Airbus was on track to deliver the first aircraft of its newest A350 model by the end of 2014, said Tom Enders, chief executive of Airbus' parent company, EADS, on Monday.
Admitting that the new fuel-efficient airliner was behind schedule compared with a similar model manufactured by US rival Boeing, Enders noted that the A350 would avoid repeating some of the mistakes apparent in Boeing's troubled 787 Dreamliner.
"I was quite pleased that we were trailing the 787 because by taking our time we could learn some of the lessons from that project," he told reporters at a meeting of Australia's National Aviation Press Club.
Enders also noted that 750 of the company's latest model had already been sold, among them a major order worth $9.5 billion (7 billion euros) from Japan Airlines (JAL), with which Airbus would hope to break Boeing's dominance in the Japanese market.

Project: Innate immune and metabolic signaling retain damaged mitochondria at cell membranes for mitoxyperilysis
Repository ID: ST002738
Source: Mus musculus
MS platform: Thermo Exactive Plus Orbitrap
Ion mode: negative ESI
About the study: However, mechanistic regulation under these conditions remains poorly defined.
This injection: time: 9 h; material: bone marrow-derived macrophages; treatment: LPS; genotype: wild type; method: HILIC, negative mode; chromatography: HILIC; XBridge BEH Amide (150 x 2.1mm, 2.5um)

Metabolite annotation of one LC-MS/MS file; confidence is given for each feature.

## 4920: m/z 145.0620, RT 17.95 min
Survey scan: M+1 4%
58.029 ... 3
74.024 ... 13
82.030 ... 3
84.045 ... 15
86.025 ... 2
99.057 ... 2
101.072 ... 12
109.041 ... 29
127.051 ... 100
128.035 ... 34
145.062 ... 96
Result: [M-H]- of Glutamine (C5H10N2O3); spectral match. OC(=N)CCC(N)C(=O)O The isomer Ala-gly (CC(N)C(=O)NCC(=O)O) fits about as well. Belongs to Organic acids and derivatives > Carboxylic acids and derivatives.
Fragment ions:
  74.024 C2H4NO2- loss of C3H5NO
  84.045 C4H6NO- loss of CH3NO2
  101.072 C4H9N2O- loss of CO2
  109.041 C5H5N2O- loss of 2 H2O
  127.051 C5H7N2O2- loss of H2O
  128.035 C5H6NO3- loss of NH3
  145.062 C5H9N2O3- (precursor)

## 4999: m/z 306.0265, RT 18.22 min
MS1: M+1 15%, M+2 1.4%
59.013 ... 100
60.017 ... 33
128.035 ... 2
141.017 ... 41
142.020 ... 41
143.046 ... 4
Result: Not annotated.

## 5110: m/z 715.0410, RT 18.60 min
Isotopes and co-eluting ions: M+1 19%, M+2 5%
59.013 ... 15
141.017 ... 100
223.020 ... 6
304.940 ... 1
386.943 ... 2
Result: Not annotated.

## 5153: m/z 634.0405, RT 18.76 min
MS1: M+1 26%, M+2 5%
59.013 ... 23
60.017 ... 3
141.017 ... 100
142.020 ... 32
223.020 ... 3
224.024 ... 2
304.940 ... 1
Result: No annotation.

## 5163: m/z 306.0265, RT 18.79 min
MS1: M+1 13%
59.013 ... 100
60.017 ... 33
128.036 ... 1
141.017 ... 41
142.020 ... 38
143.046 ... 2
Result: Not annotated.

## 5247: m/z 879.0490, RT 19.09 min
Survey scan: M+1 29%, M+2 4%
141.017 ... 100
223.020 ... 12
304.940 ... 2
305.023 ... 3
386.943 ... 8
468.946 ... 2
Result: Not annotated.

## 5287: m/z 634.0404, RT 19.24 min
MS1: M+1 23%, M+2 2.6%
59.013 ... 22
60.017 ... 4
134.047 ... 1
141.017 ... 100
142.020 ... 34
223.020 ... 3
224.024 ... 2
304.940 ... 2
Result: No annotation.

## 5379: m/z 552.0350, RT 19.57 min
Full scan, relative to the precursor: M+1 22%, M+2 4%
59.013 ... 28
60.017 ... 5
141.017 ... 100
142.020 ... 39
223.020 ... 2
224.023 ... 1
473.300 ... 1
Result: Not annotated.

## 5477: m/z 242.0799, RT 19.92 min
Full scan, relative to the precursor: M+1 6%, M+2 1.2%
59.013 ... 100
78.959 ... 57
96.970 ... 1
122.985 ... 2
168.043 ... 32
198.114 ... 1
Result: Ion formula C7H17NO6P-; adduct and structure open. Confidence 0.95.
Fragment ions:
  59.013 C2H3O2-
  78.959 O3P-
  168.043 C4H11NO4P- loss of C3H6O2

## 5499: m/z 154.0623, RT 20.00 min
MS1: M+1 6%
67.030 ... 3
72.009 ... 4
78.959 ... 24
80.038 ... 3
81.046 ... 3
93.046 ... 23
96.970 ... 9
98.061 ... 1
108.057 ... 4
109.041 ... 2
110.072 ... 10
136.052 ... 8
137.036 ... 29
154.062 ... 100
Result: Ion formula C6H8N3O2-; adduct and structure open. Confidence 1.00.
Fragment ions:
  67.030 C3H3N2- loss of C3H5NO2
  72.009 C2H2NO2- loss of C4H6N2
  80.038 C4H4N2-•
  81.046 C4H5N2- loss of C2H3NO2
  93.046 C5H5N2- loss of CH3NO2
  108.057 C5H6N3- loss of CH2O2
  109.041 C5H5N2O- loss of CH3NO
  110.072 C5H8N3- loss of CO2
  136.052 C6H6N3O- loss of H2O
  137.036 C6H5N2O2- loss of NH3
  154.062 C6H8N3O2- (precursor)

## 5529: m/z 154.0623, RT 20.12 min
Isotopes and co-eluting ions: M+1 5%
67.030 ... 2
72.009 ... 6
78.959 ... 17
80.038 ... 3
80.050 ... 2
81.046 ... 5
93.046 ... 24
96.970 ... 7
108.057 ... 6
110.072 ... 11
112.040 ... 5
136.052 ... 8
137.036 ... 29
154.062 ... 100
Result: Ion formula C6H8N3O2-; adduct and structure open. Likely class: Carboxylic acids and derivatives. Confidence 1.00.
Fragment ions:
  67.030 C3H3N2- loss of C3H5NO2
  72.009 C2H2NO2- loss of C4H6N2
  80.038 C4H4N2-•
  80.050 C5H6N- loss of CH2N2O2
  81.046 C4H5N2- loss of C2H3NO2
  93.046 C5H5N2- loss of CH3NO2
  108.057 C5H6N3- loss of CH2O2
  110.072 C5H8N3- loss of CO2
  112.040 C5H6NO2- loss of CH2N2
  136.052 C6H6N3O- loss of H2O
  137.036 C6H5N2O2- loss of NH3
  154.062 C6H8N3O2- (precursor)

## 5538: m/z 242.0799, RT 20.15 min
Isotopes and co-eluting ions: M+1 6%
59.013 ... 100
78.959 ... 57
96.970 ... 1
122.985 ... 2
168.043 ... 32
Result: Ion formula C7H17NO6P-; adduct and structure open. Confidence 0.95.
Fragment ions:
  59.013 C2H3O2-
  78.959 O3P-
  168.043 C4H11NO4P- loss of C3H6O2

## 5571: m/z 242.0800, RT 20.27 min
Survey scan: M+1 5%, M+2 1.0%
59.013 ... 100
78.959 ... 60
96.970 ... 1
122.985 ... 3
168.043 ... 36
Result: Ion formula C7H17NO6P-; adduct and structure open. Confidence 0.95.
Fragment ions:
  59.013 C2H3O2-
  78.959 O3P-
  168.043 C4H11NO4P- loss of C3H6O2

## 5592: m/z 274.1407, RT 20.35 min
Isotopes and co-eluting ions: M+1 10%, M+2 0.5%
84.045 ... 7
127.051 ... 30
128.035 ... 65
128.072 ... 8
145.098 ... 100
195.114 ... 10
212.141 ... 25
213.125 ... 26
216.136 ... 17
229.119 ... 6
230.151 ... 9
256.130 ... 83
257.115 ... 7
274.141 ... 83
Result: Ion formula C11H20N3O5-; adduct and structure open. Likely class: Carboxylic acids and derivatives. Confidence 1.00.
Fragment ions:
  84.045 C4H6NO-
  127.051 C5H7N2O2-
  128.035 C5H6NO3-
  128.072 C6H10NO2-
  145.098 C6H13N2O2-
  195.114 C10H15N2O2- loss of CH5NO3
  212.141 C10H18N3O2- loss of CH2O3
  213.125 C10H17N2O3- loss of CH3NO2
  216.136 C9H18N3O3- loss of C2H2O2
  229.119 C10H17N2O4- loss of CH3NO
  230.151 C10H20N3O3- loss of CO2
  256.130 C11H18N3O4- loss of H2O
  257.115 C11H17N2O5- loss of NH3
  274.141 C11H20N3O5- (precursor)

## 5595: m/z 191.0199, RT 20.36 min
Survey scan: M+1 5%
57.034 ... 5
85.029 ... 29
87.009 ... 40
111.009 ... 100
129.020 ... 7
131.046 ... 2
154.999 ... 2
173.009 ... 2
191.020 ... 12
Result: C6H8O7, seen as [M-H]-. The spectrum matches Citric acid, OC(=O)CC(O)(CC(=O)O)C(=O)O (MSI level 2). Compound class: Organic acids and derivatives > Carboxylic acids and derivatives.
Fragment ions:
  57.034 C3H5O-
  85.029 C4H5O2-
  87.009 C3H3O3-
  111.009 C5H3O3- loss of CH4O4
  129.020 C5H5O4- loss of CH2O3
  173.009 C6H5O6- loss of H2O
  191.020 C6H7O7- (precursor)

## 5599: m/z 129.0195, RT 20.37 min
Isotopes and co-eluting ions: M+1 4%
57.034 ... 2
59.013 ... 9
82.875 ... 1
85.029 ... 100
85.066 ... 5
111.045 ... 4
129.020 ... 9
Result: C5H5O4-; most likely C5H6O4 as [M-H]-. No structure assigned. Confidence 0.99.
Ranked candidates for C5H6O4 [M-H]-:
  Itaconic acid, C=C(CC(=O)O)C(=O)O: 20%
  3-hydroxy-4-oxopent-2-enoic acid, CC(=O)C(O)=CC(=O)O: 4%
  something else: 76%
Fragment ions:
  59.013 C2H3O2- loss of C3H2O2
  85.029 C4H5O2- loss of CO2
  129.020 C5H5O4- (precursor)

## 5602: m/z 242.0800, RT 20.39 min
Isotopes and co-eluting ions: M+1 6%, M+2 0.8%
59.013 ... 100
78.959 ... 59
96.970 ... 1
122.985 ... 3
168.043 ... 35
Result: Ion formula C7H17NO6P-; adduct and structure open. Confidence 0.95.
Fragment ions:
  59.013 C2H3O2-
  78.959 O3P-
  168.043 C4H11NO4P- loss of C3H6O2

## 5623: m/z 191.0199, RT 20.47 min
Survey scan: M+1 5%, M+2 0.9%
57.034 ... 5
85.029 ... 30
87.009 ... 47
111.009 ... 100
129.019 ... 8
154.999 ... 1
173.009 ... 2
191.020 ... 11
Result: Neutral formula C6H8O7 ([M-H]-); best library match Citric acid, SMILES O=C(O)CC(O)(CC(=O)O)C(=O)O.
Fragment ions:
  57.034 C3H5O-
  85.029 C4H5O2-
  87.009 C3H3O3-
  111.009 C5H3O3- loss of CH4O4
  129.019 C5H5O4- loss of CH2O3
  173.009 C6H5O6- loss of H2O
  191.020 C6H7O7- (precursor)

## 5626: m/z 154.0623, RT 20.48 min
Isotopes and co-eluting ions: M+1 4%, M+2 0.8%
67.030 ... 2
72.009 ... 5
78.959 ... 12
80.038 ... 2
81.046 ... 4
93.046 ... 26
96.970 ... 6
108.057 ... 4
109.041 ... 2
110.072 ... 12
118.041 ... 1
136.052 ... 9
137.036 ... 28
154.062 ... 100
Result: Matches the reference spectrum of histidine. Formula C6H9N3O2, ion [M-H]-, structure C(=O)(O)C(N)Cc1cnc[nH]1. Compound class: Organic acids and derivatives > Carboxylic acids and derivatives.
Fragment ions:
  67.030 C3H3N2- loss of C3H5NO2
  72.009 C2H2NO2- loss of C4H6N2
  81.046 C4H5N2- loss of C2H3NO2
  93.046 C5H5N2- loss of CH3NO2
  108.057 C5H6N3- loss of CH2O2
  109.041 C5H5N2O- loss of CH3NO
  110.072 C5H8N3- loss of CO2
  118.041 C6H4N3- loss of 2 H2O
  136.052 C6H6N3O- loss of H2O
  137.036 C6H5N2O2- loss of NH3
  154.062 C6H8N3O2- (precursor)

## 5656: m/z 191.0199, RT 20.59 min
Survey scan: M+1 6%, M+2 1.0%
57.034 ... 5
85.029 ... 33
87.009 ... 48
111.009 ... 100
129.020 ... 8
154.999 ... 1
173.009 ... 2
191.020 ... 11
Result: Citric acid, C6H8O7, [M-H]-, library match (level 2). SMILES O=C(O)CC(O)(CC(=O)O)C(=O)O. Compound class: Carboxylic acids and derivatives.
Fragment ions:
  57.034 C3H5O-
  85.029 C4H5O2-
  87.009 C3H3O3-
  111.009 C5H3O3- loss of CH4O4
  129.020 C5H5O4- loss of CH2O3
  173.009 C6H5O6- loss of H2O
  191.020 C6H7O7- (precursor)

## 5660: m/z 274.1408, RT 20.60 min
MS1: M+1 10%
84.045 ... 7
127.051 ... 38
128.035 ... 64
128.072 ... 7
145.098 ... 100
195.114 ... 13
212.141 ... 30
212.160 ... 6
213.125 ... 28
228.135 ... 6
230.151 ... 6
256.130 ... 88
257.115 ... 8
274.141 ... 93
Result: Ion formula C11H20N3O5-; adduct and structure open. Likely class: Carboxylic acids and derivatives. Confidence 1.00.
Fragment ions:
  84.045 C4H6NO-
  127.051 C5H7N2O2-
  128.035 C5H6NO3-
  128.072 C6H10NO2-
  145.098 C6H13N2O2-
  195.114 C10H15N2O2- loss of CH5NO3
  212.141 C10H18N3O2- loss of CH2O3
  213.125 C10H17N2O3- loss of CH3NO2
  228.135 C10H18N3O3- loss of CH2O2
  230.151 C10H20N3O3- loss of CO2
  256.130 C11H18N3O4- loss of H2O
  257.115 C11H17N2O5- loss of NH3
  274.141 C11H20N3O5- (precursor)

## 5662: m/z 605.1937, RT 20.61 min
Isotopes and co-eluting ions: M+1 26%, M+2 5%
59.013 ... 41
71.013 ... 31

The EADS chief was less pleased with recent sales of Airbus double-decker A380, of which 111 had been delivered with 150 more on order. But Enders showed himself to be optimistic about Airbus's biggest plane model, adding that the time of this plane was still to come.
Race to the top
Meanwhile, Airbus Chief Executive Fabrice Bregier unveiled a plan to overtake Boeing as the world's biggest planemaker within four to five years.
Airbus was seeking to achieve this by increasing production of its A320Neo and its long-haul A350 model, Bregier told German Sunday newspaper Welt am Sonntag.
“In 2017/2018 we will therefore again be able to gain the lead in deliveries,” he said.
Bregier also said that the subsidiary of European Aeronautic Defense and Space Company (EADS) would reach deliveries of more than 600 aircraft this year and that the figure would be even higher next year.
uhe/kms (AFP, Reuters, dpa)